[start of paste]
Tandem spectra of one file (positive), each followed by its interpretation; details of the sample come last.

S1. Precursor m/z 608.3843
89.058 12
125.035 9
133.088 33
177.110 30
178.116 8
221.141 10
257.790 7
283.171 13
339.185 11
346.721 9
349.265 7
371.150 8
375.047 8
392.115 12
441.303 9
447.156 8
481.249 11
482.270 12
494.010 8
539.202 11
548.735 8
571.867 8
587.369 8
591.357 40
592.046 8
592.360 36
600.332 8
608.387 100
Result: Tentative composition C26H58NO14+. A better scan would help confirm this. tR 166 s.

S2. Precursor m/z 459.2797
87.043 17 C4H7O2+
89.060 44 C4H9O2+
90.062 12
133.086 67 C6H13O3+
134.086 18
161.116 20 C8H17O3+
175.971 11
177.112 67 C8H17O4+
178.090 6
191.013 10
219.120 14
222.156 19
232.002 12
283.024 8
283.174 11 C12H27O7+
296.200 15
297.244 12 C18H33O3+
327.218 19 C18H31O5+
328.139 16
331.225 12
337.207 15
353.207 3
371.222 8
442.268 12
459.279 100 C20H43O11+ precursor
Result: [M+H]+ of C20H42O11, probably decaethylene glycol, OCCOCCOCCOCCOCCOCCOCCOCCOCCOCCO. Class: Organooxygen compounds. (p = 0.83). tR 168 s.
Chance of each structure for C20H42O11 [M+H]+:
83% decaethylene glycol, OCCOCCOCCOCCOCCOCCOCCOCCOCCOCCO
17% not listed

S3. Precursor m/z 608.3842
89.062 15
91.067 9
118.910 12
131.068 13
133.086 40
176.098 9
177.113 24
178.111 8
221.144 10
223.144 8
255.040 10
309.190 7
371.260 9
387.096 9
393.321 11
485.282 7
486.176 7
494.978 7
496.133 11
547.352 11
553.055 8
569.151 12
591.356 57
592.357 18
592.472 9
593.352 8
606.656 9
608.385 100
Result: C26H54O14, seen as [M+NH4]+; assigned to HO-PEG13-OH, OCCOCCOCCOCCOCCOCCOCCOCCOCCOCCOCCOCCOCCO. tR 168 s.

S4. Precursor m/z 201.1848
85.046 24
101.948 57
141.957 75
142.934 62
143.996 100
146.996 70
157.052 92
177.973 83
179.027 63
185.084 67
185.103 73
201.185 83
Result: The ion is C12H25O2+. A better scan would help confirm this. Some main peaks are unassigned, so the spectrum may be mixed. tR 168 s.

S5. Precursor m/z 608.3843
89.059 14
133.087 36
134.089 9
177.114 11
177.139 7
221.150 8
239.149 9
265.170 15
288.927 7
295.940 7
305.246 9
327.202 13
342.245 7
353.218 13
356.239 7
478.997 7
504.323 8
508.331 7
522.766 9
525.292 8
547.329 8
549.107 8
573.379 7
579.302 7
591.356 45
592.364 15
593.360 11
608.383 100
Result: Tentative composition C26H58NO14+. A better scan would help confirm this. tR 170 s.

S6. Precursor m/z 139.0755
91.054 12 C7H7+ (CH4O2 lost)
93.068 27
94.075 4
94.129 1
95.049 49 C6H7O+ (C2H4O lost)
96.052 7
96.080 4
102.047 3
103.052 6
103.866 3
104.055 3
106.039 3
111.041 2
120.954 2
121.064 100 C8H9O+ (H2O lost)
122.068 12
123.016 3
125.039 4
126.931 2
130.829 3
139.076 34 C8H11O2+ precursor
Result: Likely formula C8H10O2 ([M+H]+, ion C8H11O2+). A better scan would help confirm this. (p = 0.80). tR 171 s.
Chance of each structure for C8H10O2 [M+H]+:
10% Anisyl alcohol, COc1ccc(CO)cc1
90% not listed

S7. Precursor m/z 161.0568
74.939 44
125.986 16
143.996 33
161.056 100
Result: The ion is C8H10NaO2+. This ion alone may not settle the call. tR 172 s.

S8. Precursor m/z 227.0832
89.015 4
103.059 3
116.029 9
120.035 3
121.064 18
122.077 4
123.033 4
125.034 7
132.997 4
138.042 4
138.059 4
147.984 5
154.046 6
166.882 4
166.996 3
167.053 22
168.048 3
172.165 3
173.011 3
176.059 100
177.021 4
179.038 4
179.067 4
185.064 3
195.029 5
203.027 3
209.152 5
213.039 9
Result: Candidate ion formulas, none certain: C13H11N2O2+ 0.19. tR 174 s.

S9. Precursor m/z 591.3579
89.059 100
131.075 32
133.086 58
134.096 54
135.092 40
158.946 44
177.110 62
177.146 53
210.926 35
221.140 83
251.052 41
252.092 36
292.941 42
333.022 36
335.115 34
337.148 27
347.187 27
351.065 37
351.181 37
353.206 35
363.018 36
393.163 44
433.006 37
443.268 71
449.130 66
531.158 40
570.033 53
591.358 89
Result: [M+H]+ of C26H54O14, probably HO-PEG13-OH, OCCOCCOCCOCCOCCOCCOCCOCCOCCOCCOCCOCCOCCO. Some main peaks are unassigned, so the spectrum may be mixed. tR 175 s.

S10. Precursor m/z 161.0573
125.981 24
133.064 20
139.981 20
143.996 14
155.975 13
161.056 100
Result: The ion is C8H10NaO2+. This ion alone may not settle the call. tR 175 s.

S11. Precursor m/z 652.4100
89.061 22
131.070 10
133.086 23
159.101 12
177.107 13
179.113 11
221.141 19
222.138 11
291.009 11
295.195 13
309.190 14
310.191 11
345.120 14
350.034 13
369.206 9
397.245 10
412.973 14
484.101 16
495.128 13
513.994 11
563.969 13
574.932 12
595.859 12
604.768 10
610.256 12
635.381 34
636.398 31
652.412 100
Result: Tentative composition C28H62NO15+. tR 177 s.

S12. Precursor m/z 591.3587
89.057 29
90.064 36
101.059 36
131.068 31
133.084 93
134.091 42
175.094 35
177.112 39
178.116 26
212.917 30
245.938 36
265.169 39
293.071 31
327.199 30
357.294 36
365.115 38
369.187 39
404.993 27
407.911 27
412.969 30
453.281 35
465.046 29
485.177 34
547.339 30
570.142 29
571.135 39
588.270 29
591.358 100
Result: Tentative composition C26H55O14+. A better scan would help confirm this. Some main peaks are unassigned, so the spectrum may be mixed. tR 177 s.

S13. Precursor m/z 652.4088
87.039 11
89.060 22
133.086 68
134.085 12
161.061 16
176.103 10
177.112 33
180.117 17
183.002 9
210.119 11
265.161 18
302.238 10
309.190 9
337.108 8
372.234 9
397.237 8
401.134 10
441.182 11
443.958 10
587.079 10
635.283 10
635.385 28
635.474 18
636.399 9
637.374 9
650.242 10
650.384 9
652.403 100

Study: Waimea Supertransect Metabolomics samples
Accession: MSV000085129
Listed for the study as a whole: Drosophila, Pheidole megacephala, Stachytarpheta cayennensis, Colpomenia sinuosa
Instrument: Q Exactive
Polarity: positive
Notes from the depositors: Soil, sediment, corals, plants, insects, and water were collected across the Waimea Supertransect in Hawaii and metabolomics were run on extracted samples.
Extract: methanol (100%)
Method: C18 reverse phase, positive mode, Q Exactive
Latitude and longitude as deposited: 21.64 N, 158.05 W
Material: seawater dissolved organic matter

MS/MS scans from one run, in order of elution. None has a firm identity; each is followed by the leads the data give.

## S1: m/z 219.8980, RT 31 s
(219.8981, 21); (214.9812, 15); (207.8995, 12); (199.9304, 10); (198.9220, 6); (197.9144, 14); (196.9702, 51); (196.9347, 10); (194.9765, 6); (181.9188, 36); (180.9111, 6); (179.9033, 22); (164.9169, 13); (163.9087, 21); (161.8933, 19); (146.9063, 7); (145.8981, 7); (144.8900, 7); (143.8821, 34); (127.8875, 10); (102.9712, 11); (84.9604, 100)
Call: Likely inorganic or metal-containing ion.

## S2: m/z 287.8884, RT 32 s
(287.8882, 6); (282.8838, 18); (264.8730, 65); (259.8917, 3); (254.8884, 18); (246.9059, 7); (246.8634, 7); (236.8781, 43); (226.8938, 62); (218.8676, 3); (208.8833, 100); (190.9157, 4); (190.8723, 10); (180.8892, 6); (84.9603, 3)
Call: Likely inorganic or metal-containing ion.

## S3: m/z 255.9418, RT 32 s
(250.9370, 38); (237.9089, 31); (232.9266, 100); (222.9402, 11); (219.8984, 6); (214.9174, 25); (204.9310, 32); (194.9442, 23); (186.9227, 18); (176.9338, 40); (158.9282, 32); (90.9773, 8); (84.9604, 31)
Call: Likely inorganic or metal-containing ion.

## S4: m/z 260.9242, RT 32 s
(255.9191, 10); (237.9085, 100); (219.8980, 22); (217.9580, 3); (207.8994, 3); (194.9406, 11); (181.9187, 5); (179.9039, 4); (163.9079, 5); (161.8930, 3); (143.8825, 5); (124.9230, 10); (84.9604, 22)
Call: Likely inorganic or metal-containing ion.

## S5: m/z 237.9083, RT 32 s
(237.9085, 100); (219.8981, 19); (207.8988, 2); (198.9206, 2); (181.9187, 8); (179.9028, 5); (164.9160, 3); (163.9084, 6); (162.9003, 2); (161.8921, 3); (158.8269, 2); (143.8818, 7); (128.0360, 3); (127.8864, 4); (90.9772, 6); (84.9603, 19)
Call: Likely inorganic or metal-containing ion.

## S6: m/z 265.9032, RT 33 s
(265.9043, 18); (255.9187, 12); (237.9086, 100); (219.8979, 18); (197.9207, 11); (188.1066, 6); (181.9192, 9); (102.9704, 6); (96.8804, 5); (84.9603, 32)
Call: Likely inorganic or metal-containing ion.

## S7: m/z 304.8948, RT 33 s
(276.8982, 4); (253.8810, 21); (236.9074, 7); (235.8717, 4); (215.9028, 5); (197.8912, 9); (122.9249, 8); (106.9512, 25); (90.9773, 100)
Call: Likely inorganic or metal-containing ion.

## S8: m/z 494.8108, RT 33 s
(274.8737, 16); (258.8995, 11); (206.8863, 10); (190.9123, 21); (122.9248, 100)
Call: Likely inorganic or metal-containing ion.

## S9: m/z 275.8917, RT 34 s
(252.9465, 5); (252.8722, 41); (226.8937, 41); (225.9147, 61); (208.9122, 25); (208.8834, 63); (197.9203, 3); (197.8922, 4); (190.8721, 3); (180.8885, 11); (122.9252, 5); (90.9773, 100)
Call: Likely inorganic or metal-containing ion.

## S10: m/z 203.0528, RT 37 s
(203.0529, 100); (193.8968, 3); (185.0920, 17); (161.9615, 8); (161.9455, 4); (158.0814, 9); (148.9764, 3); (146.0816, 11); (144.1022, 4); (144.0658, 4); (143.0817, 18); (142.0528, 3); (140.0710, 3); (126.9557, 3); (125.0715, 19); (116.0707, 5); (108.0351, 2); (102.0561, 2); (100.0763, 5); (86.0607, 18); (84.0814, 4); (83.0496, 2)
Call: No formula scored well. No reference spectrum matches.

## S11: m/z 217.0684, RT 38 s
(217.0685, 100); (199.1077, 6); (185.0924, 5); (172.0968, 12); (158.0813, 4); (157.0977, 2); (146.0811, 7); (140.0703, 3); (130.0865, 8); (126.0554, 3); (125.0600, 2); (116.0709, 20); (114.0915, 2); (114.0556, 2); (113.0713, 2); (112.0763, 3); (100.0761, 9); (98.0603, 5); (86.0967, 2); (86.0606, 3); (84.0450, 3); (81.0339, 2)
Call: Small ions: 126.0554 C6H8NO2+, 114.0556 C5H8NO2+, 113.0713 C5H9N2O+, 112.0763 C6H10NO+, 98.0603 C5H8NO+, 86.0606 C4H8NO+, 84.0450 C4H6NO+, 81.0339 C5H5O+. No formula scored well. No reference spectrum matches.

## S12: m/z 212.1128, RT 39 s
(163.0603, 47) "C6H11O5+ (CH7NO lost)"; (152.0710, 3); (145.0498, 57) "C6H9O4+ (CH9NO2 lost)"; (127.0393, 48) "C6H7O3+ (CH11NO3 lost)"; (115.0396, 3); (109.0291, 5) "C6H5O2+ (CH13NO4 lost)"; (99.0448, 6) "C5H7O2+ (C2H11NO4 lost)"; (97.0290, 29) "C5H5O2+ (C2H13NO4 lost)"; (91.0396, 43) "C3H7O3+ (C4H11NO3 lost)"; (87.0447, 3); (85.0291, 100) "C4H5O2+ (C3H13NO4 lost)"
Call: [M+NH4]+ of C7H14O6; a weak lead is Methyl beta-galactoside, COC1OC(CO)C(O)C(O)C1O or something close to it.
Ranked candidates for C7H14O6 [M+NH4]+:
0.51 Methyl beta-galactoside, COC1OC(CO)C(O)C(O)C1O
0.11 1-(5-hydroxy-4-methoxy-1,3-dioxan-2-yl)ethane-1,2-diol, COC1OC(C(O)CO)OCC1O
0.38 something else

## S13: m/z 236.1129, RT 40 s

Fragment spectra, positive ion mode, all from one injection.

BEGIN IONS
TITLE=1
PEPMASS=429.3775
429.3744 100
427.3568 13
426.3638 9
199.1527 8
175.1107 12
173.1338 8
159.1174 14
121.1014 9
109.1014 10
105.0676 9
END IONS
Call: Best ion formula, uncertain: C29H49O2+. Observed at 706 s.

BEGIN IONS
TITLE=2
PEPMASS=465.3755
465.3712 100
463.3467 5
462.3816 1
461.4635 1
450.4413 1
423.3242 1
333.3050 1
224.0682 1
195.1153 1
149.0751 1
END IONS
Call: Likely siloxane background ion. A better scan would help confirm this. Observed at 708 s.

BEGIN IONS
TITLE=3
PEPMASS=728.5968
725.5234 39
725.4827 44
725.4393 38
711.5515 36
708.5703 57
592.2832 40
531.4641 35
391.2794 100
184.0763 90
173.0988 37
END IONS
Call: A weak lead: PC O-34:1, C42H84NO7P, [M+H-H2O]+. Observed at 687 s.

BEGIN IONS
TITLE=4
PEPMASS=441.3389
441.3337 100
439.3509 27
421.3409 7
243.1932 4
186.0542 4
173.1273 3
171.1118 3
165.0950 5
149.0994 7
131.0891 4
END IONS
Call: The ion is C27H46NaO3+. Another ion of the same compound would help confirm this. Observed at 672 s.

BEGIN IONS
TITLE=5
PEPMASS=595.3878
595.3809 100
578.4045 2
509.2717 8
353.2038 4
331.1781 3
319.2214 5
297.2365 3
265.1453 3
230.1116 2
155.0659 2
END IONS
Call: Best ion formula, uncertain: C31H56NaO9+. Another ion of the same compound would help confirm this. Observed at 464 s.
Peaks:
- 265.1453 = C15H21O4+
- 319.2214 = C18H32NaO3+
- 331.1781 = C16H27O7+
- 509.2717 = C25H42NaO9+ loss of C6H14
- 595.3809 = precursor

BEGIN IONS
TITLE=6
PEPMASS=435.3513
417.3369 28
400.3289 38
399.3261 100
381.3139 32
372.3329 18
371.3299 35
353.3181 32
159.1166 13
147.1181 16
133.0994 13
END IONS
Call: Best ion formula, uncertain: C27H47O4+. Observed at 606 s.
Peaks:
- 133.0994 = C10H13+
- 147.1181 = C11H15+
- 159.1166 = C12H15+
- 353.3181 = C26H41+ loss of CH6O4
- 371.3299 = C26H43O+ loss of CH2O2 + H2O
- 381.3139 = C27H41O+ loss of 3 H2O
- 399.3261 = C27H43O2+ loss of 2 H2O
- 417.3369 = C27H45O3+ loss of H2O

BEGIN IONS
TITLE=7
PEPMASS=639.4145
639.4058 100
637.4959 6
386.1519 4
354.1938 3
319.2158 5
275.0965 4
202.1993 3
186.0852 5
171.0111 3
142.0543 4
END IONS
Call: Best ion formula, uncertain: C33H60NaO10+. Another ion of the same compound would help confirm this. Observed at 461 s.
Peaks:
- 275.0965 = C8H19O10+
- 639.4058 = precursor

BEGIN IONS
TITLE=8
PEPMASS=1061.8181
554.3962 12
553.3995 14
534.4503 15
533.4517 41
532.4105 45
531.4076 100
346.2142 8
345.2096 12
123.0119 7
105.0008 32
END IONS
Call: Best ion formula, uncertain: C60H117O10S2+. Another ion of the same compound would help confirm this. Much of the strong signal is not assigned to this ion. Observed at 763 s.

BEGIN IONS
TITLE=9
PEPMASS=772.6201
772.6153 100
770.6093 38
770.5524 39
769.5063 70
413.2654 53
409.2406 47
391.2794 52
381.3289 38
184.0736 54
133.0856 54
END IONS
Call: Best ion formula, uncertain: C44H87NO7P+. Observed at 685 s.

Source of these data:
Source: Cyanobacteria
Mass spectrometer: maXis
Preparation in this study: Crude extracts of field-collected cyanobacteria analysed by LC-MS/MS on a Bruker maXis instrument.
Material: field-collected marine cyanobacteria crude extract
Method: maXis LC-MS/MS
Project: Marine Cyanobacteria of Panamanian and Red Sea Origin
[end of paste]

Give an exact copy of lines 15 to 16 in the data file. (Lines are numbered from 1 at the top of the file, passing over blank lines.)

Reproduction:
375.047 8
392.115 12